I often “troll” our German Family Tree looking for a special birthday or anniversary. I search for such things as 200th birthdays or 150th anniversaries. Today, I located a 150th birthday. The tale of Benjamin Joseph Koenig is what I will attempt to share with you today.
Benjamin Joseph (B.J.) Koenig was born on August 28, 1870, the son of Friedrich and Maria (Hecht) Koenig. Benjamin was baptized at Salem Lutheran Church in Farrar, Missouri. There is a little debate about whether he was born on August 28th or August 30th because his baptism record shows an August 30th date of birth.
I displayed other surrounding records to illustrate the fact that other baptism records included both a birth date and a baptism date. Benjamin has just one date followed by a blank box. I think the August 30th date might be that of his baptism, not his birth.
Benjamin was born too late in the year to be included in the 1870 census, so the first census in which we find him was the one taken in 1880.
Benjamin was confirmed at Salem, Farrar, in 1884. This document, along with other later documents, show him being born on August 28th.
I was not able to locate any photos of Benjamin Koenig, but we can take a look at this photo which includes his parents. The are seated on the left of the picture. Also on the porch, you will see the family of Benjamin’s older brother, Ernst Koenig and his family. The house is likely the one in which Benjamin was raised.
Now we will turn our attention to Benjamin’s future wife, Anna Marie Brueckner. She was born on January 10, 1877, the daughter of Johann and Catherine (Hesse) Brueckner. She was the firstborn child in this family, and for some reason, Anna does not have a baptism record at any local churches. Anna’s parents were married at Salem Lutheran Church in Farrar, and the rest of Anna’s siblings were all baptized at that church. Why her baptism record is not in Salem’s church books is puzzling. Anna is found in the 1880 census at the age of 3.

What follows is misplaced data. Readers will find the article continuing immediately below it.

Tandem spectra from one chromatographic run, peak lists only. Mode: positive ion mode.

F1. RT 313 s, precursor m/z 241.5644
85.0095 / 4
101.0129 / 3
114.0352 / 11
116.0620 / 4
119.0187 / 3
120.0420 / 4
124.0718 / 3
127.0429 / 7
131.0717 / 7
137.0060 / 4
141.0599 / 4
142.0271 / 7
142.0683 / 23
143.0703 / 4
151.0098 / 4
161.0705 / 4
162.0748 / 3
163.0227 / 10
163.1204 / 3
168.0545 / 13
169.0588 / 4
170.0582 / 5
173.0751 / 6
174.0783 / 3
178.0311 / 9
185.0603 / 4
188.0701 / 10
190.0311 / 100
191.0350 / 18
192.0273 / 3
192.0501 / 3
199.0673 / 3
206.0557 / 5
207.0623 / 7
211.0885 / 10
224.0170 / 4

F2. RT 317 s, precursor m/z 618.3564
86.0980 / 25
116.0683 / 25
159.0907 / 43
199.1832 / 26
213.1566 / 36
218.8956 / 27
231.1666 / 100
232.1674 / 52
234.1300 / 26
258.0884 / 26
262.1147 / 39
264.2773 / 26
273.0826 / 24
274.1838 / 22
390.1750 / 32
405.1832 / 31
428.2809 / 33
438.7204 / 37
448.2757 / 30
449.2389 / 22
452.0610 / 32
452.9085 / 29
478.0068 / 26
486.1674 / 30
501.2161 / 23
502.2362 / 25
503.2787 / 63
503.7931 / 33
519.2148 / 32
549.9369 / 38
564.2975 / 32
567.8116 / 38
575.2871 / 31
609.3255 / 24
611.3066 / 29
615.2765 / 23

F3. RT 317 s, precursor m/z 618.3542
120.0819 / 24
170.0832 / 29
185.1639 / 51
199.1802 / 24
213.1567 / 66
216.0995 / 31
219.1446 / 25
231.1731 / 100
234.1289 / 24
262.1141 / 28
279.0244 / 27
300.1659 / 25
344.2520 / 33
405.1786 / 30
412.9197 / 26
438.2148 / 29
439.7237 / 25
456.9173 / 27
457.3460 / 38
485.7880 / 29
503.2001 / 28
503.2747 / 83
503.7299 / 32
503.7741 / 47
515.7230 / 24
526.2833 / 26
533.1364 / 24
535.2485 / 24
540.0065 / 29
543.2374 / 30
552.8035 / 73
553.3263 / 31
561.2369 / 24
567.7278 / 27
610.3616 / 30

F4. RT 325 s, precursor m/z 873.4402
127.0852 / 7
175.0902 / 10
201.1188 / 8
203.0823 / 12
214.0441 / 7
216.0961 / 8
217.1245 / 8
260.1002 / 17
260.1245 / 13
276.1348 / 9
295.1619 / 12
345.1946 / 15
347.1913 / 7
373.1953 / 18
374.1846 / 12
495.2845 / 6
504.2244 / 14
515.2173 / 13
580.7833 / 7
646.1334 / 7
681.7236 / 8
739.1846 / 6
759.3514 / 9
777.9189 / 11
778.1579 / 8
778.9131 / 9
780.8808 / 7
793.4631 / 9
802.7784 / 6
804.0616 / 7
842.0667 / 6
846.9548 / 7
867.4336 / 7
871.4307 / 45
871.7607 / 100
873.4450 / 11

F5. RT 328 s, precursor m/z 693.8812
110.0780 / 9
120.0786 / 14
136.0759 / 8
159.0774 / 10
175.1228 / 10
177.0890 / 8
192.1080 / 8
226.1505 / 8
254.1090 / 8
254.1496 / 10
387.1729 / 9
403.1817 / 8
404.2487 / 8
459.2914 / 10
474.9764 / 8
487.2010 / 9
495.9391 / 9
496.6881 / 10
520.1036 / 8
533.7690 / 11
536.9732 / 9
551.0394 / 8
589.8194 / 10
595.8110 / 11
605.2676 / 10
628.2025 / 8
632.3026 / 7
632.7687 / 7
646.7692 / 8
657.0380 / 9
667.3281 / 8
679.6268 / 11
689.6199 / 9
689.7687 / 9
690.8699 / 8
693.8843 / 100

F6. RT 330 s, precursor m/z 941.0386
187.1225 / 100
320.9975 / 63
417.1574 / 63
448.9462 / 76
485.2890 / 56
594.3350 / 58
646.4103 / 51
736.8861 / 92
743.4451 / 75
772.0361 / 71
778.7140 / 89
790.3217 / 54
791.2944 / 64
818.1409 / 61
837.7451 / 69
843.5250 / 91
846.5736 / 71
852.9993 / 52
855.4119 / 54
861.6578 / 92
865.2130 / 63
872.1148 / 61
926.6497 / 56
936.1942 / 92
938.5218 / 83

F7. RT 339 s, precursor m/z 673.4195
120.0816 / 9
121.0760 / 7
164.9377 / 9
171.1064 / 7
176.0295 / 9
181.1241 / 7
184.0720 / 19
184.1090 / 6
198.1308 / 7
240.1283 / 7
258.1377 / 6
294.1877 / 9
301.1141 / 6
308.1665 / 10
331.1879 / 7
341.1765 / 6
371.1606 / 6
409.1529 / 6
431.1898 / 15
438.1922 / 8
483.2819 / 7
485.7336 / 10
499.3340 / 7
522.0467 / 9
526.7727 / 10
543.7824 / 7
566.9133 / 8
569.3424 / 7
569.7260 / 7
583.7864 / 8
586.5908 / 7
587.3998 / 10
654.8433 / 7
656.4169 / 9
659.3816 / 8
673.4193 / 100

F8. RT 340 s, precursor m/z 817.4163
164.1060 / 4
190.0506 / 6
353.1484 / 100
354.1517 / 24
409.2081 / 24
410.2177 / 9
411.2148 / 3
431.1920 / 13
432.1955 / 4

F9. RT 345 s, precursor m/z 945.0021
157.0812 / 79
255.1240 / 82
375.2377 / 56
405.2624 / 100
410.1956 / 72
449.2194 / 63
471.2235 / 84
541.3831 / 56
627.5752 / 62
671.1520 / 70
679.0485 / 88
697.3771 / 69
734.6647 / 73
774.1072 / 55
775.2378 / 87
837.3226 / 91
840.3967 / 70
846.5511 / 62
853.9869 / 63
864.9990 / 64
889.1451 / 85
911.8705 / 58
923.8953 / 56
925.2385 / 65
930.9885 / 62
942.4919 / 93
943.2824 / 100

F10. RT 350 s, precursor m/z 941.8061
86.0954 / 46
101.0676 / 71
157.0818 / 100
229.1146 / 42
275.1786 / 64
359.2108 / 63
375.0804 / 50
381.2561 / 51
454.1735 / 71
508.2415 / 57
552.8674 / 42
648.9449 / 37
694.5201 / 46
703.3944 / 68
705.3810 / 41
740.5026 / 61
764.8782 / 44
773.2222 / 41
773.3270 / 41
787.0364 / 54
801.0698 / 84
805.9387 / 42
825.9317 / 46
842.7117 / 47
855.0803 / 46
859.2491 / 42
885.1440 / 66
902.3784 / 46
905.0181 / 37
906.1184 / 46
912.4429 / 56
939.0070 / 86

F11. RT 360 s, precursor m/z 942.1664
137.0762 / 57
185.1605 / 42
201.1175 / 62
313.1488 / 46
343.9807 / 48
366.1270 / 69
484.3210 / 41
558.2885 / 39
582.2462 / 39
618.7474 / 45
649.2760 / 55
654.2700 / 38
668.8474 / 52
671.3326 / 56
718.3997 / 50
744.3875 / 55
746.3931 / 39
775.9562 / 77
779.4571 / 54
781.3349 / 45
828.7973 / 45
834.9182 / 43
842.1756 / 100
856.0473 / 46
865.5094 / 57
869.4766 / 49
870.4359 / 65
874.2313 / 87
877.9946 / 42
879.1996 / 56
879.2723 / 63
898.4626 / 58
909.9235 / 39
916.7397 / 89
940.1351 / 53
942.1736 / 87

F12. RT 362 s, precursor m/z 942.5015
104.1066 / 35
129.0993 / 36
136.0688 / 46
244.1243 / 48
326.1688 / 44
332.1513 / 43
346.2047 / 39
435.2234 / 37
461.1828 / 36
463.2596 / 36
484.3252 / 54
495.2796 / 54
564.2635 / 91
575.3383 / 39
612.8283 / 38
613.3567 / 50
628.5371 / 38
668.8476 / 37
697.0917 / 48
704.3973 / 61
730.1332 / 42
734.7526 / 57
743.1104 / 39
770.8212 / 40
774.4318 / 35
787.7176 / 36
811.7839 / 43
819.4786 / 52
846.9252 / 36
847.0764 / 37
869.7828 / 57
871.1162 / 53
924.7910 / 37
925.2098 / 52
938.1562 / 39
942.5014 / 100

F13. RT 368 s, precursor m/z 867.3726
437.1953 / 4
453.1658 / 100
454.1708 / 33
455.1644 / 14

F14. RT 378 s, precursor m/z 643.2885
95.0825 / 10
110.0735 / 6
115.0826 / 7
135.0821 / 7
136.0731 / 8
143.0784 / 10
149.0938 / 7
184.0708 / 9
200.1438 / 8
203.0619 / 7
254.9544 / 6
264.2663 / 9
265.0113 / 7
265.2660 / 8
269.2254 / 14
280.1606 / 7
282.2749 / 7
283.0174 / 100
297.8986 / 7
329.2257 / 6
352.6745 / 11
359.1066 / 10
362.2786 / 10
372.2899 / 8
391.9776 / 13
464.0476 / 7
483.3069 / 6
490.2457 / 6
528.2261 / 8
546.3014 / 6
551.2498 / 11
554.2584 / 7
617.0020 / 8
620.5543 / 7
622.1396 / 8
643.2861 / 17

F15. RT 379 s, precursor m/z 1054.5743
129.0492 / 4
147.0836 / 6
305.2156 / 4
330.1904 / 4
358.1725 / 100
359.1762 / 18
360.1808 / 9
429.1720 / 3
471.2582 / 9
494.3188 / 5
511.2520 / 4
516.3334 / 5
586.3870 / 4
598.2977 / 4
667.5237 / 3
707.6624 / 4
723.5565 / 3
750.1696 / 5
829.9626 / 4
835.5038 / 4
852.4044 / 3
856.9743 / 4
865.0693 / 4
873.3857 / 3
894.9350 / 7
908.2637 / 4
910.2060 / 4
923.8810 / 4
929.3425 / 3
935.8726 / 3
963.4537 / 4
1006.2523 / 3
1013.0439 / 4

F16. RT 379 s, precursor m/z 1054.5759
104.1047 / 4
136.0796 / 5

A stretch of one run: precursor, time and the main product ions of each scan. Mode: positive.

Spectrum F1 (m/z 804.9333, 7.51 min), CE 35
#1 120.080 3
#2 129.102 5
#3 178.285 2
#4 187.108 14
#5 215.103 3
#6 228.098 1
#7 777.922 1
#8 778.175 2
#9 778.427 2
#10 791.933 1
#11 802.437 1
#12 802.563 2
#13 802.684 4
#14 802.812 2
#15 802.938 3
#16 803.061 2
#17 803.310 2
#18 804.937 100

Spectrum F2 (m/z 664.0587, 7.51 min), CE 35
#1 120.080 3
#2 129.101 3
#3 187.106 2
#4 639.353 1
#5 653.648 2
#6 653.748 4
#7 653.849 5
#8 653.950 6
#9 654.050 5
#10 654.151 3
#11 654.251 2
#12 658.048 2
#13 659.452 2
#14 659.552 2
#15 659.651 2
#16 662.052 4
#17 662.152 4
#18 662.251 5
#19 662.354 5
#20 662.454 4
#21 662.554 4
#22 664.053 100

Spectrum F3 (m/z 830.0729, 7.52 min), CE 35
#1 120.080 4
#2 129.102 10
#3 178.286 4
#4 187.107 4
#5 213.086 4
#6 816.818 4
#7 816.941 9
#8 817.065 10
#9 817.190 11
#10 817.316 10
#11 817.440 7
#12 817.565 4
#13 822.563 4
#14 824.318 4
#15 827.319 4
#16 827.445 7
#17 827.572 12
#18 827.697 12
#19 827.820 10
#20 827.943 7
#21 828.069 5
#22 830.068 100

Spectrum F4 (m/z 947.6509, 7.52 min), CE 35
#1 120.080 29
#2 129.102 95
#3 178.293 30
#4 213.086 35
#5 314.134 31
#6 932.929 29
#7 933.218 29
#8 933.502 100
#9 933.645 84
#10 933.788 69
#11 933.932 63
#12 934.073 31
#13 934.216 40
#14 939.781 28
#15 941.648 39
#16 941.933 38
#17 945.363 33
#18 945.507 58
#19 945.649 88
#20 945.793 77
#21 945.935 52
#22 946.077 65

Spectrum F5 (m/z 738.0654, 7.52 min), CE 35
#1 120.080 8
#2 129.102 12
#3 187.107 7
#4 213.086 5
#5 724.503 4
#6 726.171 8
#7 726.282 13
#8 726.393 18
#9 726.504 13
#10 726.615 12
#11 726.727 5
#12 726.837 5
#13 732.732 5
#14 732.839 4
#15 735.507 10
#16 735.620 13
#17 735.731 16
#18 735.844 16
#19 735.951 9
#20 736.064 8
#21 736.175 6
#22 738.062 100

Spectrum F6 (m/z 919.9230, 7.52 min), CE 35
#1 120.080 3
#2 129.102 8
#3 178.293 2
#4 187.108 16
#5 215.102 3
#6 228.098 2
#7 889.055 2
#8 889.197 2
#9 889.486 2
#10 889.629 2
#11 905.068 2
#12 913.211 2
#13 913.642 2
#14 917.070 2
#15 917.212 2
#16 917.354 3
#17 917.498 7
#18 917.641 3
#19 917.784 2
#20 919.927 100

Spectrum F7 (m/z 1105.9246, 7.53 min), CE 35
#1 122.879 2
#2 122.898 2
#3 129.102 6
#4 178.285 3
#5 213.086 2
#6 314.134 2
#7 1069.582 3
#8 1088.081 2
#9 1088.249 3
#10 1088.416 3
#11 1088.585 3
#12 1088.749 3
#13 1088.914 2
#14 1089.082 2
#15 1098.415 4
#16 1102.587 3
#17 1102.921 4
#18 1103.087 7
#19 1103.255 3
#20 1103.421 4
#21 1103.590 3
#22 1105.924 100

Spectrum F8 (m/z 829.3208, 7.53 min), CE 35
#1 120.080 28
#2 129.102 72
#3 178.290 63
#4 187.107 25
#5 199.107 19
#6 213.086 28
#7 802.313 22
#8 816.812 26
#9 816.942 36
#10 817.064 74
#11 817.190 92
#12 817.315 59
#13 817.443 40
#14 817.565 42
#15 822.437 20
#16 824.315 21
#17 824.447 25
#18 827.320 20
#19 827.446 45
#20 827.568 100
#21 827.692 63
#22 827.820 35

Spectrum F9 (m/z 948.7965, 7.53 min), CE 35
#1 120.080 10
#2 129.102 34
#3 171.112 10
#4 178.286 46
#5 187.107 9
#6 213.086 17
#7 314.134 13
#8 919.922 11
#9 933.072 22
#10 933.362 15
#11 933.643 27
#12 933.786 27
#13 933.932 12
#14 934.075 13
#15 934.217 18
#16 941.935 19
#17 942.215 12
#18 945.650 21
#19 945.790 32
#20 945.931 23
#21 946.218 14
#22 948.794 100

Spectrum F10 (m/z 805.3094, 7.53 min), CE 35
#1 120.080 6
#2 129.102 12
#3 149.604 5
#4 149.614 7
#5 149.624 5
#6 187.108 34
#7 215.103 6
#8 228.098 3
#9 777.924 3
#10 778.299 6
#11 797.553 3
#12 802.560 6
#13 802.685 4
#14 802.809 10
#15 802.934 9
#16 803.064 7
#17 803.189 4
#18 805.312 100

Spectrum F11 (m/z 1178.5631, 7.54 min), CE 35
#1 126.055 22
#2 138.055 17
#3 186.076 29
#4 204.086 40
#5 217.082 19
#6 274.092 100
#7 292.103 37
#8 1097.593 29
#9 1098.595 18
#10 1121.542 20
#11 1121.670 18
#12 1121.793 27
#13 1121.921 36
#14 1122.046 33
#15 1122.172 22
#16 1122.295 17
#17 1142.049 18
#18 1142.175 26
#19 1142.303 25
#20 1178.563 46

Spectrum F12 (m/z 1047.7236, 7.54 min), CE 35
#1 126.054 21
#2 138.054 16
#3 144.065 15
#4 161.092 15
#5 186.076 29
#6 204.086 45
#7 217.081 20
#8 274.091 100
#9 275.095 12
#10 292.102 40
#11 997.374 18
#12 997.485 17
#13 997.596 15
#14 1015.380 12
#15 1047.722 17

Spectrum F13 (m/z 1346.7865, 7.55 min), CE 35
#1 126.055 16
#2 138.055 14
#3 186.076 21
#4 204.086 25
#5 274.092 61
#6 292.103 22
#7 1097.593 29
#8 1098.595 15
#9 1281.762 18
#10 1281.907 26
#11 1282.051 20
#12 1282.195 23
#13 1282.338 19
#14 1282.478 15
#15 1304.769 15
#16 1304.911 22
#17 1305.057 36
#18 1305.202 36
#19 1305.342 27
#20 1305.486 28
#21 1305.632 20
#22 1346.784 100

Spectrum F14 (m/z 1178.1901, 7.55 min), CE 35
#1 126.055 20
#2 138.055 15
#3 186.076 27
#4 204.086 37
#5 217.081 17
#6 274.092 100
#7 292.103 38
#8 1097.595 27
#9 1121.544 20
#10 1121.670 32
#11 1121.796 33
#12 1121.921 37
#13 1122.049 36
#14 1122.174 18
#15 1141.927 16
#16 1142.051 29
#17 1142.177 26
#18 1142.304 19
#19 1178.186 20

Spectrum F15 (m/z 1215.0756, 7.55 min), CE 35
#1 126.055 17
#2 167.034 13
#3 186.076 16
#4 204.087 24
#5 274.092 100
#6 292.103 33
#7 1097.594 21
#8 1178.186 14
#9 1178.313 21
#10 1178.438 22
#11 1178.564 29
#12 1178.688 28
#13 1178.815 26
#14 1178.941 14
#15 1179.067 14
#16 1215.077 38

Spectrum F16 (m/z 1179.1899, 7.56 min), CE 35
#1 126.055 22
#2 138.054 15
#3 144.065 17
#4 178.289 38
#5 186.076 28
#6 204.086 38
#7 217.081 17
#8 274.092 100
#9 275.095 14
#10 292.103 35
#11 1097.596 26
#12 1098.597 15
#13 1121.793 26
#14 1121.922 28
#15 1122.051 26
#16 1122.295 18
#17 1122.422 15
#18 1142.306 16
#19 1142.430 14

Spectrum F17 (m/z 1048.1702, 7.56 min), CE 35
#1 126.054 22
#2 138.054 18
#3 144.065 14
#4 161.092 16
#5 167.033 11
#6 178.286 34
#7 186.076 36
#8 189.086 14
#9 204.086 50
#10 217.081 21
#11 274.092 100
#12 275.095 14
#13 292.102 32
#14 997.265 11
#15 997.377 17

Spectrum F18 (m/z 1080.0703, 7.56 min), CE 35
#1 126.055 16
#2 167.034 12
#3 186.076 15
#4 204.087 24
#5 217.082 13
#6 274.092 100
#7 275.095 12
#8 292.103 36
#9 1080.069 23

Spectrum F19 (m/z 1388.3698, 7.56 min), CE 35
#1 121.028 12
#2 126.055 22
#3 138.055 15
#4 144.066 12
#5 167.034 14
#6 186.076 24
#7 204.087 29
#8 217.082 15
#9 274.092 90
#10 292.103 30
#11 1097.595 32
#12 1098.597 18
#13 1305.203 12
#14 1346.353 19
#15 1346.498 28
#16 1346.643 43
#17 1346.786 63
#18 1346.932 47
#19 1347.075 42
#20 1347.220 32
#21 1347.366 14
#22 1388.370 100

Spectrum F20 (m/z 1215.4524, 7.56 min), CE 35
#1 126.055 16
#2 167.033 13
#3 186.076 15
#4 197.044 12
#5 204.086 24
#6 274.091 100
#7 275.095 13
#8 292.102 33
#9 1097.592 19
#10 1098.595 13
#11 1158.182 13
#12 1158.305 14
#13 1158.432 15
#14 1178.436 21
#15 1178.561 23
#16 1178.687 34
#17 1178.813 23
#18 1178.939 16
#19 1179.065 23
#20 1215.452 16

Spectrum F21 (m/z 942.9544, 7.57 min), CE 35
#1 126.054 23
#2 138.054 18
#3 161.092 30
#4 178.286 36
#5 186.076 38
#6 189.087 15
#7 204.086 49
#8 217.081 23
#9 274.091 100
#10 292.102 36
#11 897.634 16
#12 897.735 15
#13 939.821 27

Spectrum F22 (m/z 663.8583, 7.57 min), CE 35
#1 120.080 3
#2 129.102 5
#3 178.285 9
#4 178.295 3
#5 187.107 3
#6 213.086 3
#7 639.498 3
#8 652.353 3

On November 11, 1897, Benjamin Koenig married Anna Brueckner at Salem, Farrar. The church record for this wedding is shown below.
We can also view the marriage license for this couple.
According to our German Family Tree, this couple had 6 children, 5 of which lived to adulthood. The first of these was born before the 1900 census was taken. Benjamin and Anna were living in the household of Benjamin’s parents.
The 1915 atlas of plat maps for Perry County shows a piece of property belonging to B. Koenig just north of Farrar.
Three more Koenig children were born before the 1920 census. In that year’s entry, Anna’s mother was living in their household. Her father had died in 1901.
I was unable to find an entry for this family in the 1920 census, which would was the last one in which we would have found Anna. Benjamin’s father died in 1921, and his obituary states he was living with Benjamin when he died. Friedrich died the day before Benjamin’s 51st birthday.
Anna died in 1924 at the age of 47. I could find no Missouri death certificate for her. However, a death record for her can be found in the books of Trinity Lutheran Church in Point Rest, Missouri. I am thinking that the Koenig family had moved to a different location closer to Point Rest after the 1910 census.
Benjamin is found in the 1930 census as a widower.
Benjamin died in 1952 at the age of 82. We can view his death certificate which, by the way, states that his birthday was on August 28, 1870.
Benjamin and Anna are both buried in the Trinity Lutheran, Point Rest, Cemetery. Benjamin’s gravestone also gives the August 28th birthday.
A previous blog post was published telling the story of one of Benjamin and Anna’s sons, Gotthilf Koenig. That post was titled, Koenig-Miesner — Gotthilf & Esther.
The Koenig and Brueckner surnames are quite prominent in this area’s past and present. When I see these two names together, I immediately think about them being Farrar names. And, indeed in this case, they were. I trust that the folks around here tied to these surnames will share this post with their friends and relatives. I know that’s what usually happens.